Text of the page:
home health safety

Entries tagged with: home health safety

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Have trouble opening jars and carrying groceries? Learn some easy techniques to make everyday chores easier and less painful on your joints.

Are You Ready for a Disaster?

posted by Sean Kelley on December 1, 2011 9:42 AM


My wife and I just renewed our homeowner's insurance this week. Deciding on our deductible and limits for coverage always reminds me of how fragile our lives are.

It's not like we need much of a reminder. Last April, a devastating tornado ripped through the woods near our Alabama farm. The storm destroyed homes and lives along a 60-mile stretch from Tuscaloosa to Birmingham. Many of those lives are still disrupted and the homes are vacant lots.

For years, my wife and I have played the game, "What would you grab if your house were on fire?" But that's no substitute for disaster preparedness.

Surprisingly, most people are unprepared. One survey found only a third of households had put together and discussed an emergency plan. [LINK http://www.homesafetycouncil.org/aboutus/Research/re_survey_w002.asp]

Here's how we're preparing for the disaster we hope never comes.

Train your family.
Because I used to be a volunteer firefighter, our children already know what to do in the event of a fire. (It wouldn't hurt to review.) We've chosen a place outside the house to meet.

For older family members like teenagers and adults, choosing a rendezvous point away from a home is just as important. How, for example, will my wife and I get in touch with each other if one of us is not home at the time a disaster hits and phone service are down?

Everyone should also have the phone number of a trusted relative or neighbor, who can act as an information clearinghouse until normal lines of communication are restored.

Gather important information.
While it may seem like a no-brainer to put birth certificates and Social Security cards in a safe deposit box, ours are in a fire resistant safe. If we learned anything from the April tornado, personal possessions can be gone with the wind or destroyed in a calamity. So we're moving our hard-to-replace identification documents to a bank.

We're also making copies of other important documents, such as health insurance cards, drug prescriptions and the phone numbers of doctors, pharmacy, local utilities, coworkers and family. Those are going into an online vault that we can access from anywhere. A number of smartphone apps do this for you, but we're assuming our smartphones will be destroyed along with our other possessions.

Create an emergency fund.
We have good home owner's insurance. But how fast will our insurer write a check? What if we need money to buy clothes or food or check into a hotel? What about replacing our son's daily asthma and allergy drugs or my insulin? Our savings are entirely too small to float us for very long. So we're starting to set more aside.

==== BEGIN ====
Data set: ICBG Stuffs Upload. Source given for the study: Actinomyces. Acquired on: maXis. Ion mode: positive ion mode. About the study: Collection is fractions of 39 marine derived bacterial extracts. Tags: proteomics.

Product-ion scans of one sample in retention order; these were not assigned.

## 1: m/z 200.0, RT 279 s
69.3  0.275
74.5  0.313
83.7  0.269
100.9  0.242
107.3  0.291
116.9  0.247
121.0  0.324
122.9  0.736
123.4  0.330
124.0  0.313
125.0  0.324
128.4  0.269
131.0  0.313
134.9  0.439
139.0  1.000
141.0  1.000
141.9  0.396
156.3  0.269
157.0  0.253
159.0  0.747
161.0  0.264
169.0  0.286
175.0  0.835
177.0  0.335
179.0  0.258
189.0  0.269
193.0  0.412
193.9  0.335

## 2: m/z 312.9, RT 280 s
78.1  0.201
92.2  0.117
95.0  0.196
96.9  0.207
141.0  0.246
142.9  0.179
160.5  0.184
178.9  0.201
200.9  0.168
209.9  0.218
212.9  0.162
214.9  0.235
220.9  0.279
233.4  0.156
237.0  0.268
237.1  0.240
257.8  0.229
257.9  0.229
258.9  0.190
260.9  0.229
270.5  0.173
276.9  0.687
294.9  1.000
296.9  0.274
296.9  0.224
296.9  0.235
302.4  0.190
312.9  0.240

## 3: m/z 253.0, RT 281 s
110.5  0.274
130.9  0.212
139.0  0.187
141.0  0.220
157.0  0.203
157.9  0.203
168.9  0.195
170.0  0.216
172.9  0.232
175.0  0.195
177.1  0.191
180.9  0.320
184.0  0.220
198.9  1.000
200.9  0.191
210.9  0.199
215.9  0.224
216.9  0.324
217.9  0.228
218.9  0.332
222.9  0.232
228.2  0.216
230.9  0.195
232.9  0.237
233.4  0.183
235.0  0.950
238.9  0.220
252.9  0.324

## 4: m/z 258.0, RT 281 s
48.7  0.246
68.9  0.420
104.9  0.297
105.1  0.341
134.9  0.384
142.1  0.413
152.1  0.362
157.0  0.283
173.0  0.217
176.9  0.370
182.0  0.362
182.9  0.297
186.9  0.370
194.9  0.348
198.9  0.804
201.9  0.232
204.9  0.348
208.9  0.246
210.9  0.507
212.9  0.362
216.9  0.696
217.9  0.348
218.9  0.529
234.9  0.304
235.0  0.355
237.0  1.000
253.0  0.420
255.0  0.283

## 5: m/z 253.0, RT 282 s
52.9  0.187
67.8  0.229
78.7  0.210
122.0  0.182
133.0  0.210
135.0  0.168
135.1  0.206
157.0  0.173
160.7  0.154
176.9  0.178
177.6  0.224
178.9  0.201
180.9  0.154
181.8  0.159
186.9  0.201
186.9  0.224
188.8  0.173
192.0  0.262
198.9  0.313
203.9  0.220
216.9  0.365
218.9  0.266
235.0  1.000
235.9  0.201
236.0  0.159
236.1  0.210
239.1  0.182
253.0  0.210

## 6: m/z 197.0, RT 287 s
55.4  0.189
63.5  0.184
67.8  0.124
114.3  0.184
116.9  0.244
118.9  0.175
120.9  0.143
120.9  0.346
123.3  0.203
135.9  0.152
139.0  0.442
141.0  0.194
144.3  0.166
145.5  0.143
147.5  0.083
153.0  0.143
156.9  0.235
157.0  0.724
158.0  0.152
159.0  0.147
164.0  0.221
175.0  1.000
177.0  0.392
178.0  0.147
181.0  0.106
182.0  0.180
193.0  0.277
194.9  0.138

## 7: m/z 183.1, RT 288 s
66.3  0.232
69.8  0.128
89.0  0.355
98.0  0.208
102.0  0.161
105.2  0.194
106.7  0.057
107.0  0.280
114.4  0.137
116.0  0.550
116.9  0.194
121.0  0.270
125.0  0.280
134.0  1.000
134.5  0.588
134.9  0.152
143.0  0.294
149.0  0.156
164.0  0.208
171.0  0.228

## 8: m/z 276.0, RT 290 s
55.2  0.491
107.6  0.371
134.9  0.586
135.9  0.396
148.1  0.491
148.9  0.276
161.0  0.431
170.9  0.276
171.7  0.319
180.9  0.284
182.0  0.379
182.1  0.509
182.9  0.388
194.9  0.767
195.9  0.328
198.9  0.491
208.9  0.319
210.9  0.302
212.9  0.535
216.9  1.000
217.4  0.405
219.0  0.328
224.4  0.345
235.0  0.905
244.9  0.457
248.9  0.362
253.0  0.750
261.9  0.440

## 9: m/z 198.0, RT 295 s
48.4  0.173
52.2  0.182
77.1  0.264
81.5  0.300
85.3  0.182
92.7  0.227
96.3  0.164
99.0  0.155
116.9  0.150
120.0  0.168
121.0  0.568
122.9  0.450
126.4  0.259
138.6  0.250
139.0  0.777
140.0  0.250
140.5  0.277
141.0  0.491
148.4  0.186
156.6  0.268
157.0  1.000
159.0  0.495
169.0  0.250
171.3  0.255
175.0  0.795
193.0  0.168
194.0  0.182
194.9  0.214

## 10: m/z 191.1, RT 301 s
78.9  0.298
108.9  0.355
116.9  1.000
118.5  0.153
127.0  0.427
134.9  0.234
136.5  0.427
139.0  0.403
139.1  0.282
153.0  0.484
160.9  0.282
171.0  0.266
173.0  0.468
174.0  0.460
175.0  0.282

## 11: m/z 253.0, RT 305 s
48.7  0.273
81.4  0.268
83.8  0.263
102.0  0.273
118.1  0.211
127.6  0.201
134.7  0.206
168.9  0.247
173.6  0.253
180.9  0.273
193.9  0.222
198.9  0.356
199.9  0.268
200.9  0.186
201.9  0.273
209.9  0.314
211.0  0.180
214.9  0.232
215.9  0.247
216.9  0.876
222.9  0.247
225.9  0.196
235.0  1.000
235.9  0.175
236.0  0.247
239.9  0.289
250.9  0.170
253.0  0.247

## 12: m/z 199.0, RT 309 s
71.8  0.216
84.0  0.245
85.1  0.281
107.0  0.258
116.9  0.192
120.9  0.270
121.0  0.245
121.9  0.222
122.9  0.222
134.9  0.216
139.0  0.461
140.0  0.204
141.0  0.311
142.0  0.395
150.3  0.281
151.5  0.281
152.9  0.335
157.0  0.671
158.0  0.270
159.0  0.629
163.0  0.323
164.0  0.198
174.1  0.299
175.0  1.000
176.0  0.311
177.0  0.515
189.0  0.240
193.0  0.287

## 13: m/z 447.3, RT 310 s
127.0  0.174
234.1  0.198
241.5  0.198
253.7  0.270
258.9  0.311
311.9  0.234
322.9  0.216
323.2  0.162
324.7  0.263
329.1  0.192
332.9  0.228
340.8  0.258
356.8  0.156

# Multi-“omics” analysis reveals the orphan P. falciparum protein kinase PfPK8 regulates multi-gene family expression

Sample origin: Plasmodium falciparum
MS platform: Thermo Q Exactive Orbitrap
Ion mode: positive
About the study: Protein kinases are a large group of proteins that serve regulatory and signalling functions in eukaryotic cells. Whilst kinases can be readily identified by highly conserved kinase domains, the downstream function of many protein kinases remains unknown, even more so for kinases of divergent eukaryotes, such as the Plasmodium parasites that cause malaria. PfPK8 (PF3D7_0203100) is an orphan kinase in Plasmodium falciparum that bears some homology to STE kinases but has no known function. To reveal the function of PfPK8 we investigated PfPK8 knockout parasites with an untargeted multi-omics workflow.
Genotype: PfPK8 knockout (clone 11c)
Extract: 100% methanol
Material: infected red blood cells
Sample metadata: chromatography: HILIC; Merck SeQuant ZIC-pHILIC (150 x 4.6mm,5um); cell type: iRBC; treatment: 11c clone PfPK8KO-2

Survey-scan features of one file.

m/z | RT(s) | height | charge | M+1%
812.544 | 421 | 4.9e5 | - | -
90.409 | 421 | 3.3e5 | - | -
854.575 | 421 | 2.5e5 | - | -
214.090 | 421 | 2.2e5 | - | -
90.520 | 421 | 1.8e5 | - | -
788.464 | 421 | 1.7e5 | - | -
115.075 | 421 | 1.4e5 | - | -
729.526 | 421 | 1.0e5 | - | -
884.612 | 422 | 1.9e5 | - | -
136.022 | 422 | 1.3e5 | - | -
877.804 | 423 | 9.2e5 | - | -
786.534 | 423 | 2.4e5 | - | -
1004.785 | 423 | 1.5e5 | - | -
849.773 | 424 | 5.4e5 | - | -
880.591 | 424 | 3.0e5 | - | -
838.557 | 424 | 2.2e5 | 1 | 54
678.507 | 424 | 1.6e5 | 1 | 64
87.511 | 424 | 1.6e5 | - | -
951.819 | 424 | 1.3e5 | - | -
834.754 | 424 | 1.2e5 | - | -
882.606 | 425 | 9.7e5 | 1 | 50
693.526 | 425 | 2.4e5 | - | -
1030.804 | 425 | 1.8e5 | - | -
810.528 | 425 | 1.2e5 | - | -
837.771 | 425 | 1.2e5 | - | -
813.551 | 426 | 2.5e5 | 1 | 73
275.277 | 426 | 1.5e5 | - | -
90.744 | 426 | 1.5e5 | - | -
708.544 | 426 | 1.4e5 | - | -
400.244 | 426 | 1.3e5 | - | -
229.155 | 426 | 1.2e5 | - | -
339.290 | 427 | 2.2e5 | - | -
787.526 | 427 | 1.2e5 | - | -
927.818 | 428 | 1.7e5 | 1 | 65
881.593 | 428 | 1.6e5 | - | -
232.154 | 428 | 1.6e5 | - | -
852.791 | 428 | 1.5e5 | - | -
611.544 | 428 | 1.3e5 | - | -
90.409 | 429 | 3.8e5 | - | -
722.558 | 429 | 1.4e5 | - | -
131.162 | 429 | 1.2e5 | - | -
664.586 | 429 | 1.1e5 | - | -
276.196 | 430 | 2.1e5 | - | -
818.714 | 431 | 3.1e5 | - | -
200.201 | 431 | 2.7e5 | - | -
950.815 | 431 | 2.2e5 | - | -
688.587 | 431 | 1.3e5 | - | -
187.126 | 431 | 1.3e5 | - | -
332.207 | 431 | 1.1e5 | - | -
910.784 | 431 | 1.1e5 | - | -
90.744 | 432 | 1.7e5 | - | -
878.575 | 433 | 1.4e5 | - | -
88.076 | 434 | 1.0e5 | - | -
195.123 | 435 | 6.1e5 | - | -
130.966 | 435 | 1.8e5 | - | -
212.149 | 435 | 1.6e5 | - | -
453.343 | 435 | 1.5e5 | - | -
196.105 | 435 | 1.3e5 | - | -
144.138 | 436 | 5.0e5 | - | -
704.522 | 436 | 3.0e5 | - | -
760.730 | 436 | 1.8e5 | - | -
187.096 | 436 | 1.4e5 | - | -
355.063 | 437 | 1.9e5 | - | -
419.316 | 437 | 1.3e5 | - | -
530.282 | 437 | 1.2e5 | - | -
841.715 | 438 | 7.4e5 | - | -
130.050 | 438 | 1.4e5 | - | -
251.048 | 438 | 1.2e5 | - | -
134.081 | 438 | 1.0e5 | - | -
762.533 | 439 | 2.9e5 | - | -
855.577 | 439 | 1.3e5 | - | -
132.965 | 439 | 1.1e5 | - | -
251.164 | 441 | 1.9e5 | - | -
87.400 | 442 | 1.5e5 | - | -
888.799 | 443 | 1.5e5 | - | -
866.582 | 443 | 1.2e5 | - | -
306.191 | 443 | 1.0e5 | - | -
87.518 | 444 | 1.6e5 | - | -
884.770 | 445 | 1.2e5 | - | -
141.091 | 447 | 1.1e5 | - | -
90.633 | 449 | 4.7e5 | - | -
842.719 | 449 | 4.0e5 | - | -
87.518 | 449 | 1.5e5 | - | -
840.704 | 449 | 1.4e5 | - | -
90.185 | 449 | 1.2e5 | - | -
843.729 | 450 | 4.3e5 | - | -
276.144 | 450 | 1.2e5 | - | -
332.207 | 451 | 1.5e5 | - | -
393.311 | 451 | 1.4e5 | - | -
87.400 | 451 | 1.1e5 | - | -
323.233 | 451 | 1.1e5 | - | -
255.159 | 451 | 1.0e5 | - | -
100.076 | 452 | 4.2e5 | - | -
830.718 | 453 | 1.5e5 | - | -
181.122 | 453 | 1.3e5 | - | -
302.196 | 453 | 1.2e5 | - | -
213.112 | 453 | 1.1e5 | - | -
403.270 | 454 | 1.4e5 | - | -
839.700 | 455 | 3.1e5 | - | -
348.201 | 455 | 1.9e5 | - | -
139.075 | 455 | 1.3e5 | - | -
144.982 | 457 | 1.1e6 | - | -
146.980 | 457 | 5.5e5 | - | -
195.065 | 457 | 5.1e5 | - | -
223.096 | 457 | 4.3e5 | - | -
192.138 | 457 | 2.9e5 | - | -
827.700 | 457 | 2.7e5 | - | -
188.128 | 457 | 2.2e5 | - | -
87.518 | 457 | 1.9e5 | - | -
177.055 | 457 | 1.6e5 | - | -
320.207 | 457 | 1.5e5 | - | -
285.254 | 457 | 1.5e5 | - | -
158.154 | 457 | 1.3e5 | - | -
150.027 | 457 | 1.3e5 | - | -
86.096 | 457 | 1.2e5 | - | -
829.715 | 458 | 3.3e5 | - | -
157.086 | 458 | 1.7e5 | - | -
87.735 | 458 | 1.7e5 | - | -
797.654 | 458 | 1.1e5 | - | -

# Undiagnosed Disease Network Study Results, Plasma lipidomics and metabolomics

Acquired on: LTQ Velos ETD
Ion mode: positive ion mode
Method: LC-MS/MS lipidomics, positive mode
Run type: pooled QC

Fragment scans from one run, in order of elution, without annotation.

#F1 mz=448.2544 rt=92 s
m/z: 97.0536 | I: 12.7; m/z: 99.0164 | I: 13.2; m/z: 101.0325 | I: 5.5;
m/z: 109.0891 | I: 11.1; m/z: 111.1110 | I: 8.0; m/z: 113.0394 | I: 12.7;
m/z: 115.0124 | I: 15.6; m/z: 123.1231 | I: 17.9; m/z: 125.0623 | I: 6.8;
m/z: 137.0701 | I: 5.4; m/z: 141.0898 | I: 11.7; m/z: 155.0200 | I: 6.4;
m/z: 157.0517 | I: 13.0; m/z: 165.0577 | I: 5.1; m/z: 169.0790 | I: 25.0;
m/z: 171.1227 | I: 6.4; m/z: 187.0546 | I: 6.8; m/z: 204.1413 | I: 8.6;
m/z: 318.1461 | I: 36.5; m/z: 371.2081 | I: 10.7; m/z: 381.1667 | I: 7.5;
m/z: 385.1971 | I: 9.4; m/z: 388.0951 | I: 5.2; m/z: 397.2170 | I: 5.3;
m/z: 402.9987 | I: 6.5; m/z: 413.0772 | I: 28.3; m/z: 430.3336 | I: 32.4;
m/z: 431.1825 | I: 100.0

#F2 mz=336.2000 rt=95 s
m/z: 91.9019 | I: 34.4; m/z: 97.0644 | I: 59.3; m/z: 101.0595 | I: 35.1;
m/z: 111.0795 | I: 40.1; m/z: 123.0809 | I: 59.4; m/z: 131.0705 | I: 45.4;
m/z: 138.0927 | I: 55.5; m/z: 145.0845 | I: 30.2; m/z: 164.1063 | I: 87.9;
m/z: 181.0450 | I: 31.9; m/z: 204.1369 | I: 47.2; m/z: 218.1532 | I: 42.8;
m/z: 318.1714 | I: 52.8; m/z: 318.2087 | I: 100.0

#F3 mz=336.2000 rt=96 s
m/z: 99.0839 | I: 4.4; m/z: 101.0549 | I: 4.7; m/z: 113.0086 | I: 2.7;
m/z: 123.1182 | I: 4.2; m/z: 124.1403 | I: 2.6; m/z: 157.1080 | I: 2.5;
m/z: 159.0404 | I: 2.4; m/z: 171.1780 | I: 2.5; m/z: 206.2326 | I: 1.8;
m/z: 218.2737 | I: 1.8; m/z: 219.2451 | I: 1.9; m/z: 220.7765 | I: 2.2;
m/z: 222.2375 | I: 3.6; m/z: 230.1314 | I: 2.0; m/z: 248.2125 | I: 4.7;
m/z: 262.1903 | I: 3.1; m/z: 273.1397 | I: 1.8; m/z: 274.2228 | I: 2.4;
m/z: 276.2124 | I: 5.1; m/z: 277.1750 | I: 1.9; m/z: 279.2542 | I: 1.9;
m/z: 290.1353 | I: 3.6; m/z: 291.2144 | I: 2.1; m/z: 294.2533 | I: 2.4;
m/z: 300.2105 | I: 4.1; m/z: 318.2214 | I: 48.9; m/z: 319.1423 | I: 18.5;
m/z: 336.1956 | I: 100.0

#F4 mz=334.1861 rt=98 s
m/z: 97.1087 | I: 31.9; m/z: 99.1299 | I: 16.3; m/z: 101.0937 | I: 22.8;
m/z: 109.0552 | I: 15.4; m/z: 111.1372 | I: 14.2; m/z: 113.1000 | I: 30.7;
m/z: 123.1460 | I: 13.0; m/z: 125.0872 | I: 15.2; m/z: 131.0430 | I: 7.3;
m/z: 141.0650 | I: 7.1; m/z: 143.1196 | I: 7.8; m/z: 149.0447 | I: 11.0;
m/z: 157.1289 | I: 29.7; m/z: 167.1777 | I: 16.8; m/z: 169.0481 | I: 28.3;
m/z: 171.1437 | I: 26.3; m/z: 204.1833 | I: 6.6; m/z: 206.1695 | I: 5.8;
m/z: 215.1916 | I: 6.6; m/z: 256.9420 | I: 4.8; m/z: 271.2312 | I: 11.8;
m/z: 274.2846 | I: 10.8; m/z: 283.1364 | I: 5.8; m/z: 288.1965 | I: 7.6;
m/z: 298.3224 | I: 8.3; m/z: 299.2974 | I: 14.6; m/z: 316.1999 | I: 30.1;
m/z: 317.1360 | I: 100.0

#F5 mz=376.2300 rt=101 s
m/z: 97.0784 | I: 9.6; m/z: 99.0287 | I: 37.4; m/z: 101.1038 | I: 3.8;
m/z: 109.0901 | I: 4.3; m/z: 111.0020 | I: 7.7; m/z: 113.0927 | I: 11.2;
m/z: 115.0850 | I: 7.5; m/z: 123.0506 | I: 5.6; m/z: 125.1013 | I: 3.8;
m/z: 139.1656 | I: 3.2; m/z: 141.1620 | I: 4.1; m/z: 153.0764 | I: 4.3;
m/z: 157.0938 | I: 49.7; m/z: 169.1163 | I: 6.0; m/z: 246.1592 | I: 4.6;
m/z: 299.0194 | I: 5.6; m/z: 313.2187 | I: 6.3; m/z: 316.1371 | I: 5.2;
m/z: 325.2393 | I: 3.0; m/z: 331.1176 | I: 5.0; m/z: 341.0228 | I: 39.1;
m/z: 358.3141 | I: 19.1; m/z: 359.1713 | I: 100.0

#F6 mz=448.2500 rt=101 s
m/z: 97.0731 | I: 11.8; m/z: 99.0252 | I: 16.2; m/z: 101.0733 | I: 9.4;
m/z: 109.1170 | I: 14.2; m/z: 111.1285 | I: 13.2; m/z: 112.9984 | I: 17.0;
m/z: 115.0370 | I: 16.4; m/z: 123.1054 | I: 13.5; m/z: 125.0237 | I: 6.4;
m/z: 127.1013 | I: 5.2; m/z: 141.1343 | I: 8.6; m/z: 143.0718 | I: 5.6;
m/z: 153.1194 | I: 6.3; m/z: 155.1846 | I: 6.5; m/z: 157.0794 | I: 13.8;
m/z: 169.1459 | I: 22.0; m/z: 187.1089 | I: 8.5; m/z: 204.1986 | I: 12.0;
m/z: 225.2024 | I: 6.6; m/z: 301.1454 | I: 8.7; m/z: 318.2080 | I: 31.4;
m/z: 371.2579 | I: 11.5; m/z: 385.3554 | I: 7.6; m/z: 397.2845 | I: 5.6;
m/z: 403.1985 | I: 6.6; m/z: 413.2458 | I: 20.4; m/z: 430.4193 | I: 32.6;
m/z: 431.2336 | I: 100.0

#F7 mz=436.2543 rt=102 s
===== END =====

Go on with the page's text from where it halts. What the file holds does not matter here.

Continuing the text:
There are other things we need to consider in making a plan: What will we do with our pets? What do our employers or our children's school do in the event of an emergency? Is there a family member or friend we can turn to for help?

Fortunately, the Federal Emergency Management Agency has prepared checklists, printouts and advice that can help you put together a disaster plan--and hopefully it's a plan you'll never need to put into action.

Don't let an email hoax spoil your dinner. Our Healthy Skeptic reveals the truth about microwaving food in plastic wraps and containers.

Teaching Kids About Emergencies and 9-1-1

posted by Sean Kelley on July 16, 2010 11:15 AM

We've been teaching our 3-year-old, Graeme, a lot lately: How to use the bathroom, how to count to 10, how to share and how to say "please" and "thank you." We've even been teaching him how to dial 9-1-1.

This last lesson seemed a little premature to me--until I knocked myself out cold with only Graeme around for support.


We were playing freeze tag. Graeme was "it," and I was keeping just ahead of his reach navigating the ladders, ramps and slides of an elementary school playground when I banged my forehead on a steel crossbar. I woke up a few moments later laying on the ground, bleeding profusely and generally disoriented. Graeme was standing over me with his normal, whimsical smile. No one else was around.

Fortunately, my haze lifted as soon as I wiped the blood out of my eyes and I was able to call for help on my cell phone. But this accident could have gone differently.

Had it been worse, what would Graeme have done? Would he have used the phone and called 9-1-1? Could he have unlocked it to make a call? Would he have wandered off, putting himself in danger?